Piasecki points out that the term collage comes from the French word coller, or “to glue.” It’s a relatively young art form, with its roots in the avant-garde of the early 1900s—a style Piasecki favors. Cubist artists Georges Braque and Pablo Picasso are credited with its popularization, and they likely took the name from the physical need to cut, paste, and glue materials together. Today, software like Adobe Photoshop has made the collage easier to construct digitally, but the notion that it adheres together varied art forms—from painting and photography to three-dimensional textures and objects—keeps its name relevant.
BITS AND PIECES
Piasecki’s nonchalant approach makes his finished products all the more impressive. “There is no rule that I follow. Often I see a picture and I think, ‘I will start something with this one.’ Other times I have a rough idea of what I want and I search for images.”
Piasecki has mined rights-free images from stock agencies and has recently been using more of his own photography. “I think it makes my work more authentic,” he says, “and I don’t run the risk of someone else using the same image.”
To achieve his unique muted color palettes and image design, Piasecki relies on Adobe Illustrator and Photoshop. The tools of his day job, he finds them flexible enough to keep up with his loose, improvisational approach to his personal collage work.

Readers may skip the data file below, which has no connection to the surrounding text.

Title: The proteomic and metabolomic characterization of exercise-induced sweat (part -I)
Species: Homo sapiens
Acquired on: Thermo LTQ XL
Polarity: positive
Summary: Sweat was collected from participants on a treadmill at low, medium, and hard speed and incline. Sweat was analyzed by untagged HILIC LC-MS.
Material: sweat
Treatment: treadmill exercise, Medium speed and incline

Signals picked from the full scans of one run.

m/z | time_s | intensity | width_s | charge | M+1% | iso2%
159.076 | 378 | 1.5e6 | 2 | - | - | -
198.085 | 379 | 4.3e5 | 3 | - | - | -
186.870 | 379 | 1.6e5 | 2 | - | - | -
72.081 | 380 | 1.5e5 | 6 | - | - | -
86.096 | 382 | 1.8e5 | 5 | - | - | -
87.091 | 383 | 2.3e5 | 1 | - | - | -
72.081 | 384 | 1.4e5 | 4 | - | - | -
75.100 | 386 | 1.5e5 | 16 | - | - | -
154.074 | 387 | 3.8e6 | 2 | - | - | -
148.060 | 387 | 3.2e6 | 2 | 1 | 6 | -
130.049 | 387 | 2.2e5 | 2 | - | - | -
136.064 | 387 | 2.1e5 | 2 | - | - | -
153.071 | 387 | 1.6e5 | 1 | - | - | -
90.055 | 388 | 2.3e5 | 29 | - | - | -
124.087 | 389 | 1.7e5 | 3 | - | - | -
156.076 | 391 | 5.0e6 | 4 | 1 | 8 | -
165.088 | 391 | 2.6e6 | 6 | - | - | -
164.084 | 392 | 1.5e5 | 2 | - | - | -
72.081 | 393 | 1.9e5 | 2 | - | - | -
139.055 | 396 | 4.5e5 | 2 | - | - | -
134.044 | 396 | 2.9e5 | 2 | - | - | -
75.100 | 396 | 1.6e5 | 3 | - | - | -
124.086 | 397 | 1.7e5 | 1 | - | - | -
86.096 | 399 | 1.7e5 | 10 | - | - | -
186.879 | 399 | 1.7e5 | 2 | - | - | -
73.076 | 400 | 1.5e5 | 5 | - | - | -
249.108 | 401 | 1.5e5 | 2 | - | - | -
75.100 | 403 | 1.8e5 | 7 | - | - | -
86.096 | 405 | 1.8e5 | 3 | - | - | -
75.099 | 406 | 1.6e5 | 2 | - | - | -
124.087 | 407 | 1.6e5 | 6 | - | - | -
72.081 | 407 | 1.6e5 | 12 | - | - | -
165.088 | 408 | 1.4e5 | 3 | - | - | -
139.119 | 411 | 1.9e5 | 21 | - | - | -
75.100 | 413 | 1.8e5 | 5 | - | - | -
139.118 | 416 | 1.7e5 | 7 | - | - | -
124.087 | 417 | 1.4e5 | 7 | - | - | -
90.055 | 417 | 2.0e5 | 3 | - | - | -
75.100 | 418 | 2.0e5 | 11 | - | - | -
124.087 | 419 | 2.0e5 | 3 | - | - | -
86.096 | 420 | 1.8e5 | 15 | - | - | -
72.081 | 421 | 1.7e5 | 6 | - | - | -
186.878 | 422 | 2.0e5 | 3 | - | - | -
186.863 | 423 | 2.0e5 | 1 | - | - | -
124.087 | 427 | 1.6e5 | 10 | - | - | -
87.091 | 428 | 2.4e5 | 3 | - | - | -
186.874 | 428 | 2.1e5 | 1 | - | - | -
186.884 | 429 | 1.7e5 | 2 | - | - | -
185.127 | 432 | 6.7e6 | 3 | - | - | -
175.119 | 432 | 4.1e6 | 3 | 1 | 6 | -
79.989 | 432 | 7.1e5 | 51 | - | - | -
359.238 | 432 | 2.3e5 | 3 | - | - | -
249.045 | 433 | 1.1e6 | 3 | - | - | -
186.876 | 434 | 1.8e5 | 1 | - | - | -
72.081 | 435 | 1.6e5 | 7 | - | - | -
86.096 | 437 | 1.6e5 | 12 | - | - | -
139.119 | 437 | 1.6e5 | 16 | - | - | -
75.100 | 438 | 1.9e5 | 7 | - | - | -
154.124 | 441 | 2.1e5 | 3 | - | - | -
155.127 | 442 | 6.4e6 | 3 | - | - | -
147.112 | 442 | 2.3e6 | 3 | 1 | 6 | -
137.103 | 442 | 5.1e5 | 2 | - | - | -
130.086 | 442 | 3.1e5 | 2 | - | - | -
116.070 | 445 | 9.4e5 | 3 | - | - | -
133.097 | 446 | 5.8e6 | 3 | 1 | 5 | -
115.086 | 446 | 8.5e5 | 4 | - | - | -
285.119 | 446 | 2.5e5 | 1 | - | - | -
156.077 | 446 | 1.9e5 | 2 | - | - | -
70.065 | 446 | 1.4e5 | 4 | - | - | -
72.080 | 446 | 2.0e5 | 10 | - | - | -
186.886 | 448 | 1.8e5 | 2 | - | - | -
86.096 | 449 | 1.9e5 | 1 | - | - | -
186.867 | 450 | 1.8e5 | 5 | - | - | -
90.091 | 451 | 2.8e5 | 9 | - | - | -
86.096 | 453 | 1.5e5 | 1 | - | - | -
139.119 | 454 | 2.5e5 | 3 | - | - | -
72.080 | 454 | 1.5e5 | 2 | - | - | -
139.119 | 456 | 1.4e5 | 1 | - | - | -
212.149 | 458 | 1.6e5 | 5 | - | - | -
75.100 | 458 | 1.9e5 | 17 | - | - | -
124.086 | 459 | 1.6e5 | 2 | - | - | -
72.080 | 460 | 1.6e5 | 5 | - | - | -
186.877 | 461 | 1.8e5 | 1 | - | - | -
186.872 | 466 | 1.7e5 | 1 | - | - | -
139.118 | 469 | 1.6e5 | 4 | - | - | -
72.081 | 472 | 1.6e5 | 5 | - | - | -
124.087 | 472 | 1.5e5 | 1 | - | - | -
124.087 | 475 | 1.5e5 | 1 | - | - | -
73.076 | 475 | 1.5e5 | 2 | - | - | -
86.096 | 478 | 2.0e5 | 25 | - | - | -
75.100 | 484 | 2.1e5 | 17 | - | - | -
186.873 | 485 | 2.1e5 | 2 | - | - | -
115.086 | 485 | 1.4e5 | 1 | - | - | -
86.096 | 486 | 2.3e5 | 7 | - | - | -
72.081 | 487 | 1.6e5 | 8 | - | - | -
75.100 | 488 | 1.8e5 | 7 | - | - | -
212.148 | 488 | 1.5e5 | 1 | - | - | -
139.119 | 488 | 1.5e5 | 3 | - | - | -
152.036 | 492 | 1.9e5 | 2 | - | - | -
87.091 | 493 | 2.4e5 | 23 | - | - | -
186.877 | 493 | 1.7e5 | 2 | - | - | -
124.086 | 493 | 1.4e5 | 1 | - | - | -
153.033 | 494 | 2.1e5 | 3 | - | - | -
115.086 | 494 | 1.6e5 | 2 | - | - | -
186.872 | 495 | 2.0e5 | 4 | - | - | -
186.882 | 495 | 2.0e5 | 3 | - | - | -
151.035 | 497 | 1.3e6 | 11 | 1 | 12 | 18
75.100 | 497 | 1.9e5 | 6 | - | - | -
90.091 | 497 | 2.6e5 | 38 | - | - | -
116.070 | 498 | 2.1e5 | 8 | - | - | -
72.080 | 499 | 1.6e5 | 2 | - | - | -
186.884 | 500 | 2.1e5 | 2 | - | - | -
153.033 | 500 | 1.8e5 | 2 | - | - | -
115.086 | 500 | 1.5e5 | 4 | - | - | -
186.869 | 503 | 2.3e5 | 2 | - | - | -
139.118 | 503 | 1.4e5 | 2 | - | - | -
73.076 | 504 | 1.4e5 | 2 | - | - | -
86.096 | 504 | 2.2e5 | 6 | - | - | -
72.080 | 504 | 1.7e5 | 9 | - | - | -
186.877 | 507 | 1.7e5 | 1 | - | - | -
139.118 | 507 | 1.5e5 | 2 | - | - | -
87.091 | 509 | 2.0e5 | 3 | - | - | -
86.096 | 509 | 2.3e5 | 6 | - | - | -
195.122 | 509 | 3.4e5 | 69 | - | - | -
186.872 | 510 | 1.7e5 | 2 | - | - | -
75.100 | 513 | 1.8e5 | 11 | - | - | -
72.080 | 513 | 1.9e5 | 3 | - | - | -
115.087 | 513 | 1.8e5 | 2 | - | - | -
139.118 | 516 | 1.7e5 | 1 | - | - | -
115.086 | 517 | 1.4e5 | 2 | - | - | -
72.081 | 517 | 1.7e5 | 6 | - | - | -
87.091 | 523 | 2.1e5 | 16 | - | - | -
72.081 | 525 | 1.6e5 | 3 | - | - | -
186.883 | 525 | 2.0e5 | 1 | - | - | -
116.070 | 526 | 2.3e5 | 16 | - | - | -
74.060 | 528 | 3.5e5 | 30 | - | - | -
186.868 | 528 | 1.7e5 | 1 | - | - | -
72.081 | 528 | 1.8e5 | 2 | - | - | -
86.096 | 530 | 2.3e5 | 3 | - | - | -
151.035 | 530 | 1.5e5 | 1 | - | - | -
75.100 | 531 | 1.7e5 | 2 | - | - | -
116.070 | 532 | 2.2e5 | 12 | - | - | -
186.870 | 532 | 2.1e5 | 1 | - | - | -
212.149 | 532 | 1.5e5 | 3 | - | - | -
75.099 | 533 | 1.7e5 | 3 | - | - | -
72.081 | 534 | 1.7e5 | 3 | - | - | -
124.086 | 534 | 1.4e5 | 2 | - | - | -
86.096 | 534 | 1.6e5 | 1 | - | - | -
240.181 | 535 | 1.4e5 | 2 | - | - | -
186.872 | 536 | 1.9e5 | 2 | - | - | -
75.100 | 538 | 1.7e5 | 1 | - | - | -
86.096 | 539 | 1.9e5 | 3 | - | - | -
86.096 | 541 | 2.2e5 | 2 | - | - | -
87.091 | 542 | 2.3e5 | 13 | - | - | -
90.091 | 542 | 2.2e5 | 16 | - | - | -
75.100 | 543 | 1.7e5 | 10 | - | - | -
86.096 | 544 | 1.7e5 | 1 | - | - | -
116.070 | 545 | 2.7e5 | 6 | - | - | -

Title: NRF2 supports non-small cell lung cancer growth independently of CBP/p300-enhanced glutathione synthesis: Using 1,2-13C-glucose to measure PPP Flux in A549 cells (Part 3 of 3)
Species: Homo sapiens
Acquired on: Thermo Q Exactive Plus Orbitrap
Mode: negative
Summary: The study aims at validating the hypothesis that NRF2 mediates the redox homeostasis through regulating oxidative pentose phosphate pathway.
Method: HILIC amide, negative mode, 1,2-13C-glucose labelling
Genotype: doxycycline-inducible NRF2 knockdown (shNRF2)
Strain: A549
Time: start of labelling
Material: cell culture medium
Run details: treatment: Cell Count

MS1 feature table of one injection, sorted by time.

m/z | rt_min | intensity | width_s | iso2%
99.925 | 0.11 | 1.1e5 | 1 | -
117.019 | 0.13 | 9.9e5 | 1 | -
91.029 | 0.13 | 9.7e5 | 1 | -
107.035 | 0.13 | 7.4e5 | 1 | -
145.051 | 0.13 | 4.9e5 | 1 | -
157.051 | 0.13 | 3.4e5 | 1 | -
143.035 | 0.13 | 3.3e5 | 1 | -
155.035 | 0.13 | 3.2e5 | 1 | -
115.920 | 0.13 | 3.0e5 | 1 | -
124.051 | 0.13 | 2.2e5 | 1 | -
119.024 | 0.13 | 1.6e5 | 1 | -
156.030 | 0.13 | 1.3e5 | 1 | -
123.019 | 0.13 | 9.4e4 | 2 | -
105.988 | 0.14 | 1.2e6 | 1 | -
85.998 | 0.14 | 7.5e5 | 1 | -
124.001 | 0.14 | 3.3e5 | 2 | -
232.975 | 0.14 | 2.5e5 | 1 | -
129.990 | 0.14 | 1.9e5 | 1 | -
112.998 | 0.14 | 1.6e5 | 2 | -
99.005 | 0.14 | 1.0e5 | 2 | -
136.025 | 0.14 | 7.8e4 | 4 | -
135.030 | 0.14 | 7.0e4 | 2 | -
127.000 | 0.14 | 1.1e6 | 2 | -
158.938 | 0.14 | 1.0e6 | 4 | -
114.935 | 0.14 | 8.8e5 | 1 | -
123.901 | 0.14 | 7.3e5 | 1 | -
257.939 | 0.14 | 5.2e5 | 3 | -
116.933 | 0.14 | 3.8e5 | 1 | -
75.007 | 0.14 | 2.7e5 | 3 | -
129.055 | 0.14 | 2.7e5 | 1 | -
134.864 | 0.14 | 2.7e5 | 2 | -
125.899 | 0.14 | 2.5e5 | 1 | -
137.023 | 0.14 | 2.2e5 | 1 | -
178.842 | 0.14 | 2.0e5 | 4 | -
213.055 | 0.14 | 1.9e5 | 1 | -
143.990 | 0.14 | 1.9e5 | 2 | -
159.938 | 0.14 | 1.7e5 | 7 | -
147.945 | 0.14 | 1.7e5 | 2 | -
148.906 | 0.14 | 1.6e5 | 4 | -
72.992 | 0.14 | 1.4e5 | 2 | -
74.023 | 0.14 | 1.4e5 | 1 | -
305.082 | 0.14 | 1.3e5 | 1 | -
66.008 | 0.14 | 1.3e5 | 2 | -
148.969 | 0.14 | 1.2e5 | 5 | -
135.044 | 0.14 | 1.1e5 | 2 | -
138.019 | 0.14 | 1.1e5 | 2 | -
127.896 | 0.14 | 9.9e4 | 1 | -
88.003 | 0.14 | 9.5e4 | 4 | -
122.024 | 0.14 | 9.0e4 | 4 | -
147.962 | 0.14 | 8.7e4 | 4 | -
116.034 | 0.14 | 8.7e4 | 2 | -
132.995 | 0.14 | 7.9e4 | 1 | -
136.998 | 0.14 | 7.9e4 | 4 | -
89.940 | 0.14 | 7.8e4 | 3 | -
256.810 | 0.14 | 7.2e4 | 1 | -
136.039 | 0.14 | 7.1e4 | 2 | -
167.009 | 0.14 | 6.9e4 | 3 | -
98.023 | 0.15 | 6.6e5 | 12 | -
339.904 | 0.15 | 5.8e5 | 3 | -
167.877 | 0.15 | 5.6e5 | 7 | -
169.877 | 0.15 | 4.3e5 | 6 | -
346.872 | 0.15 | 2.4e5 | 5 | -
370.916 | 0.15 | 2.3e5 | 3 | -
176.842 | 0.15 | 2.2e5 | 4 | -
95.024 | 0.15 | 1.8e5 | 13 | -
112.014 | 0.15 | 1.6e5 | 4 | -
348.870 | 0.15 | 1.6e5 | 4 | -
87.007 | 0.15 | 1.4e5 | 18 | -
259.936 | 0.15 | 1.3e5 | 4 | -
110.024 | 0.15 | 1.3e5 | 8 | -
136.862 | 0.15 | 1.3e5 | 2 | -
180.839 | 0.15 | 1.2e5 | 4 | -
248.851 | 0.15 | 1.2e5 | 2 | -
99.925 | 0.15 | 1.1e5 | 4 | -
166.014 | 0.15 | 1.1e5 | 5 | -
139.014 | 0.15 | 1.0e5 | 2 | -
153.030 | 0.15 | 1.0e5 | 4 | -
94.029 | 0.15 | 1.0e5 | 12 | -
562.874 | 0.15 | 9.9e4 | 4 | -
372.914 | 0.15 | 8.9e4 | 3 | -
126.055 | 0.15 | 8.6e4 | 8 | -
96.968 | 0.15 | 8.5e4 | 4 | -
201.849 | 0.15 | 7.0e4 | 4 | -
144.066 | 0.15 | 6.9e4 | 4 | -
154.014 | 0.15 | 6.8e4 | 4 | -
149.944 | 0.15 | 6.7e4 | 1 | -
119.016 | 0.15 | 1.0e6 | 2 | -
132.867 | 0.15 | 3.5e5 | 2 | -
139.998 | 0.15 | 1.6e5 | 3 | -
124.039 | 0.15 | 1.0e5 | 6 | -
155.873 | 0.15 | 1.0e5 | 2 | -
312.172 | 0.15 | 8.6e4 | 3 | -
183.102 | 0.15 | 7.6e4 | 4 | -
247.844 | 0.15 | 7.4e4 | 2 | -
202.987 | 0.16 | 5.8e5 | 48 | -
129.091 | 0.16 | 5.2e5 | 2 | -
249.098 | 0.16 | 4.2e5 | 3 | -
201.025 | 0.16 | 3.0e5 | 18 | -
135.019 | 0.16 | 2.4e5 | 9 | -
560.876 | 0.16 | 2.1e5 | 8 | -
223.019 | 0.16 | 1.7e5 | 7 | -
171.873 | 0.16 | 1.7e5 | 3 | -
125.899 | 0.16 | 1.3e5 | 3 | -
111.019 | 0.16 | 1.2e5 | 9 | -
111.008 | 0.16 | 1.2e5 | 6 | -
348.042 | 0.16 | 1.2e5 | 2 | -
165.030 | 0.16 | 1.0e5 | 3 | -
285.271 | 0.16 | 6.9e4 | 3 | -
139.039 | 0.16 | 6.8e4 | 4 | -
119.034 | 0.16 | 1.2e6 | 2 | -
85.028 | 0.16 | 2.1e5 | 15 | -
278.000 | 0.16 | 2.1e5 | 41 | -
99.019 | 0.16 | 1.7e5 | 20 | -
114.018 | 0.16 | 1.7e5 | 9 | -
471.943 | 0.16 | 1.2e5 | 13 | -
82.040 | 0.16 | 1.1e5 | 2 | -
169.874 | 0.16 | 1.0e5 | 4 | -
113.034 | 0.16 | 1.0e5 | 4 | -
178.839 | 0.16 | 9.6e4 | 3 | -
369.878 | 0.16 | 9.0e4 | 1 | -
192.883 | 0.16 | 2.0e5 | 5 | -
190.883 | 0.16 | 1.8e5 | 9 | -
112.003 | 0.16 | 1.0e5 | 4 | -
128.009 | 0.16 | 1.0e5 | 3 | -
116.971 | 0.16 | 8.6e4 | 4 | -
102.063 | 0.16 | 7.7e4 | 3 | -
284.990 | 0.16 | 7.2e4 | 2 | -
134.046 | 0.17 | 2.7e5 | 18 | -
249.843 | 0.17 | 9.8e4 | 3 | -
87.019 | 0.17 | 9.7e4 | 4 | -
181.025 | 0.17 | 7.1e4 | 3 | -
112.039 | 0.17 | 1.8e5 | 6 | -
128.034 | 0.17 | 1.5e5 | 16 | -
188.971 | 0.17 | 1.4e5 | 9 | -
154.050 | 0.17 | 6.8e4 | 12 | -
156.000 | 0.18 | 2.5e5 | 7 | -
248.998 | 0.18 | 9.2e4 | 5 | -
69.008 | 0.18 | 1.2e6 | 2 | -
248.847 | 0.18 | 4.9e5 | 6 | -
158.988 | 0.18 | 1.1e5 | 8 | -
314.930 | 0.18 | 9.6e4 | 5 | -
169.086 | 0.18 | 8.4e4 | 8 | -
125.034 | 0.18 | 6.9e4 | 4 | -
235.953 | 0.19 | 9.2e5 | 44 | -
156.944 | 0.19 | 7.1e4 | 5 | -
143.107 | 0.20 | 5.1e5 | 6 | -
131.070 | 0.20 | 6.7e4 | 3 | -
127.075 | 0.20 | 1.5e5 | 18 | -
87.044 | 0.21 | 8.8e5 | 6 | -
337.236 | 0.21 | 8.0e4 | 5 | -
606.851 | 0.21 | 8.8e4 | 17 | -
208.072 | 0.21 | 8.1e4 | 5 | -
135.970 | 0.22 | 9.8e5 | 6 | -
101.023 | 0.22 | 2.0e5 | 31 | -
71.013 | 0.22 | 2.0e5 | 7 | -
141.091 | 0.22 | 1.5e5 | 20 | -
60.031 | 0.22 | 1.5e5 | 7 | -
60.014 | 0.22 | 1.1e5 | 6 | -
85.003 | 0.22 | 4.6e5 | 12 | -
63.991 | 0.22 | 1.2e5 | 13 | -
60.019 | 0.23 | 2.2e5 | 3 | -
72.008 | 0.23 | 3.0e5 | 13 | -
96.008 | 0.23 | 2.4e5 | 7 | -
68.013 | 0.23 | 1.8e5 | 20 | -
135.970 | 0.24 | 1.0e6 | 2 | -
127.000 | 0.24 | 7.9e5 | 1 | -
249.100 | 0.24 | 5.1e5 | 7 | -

“Photoshop and Illustrator are two tools I use a lot in Grupo RIC,” he says. “I have an affinity for them. Illustrator delights me with the possibilities of vector shapes that cannot be created in other software.” Piasecki’s feelings for Photoshop sound like a musician talking about his instrument of choice. “It is my favorite. It allows you to create and play. It is a versatile software and the more you learn to handle it, it’s like learning new notes. There is so much to learn in it.”
Piasecki’s advice to newcomers is to explore. Pick up what you can. Improvise. And have fun. “There are good tutorials on the internet,” he says. “But absolutely explore the software. Much of what I learned, I learned by myself.”
HOW A COLLAGE COMES TOGETHER
Want to try collaging yourself? Here are some tips from Piasecki on how he constructed two of his pieces, from inspiration and raw assembly to final product.
The tree is the symbol of Paraná, behind you can see the Iguazu Falls and famous animals and elements that are representative of the state.” He was drawn to elements he felt personally connected to, such as the instantly recognizable elliptical structure of the Museu Oscar Niemeyer.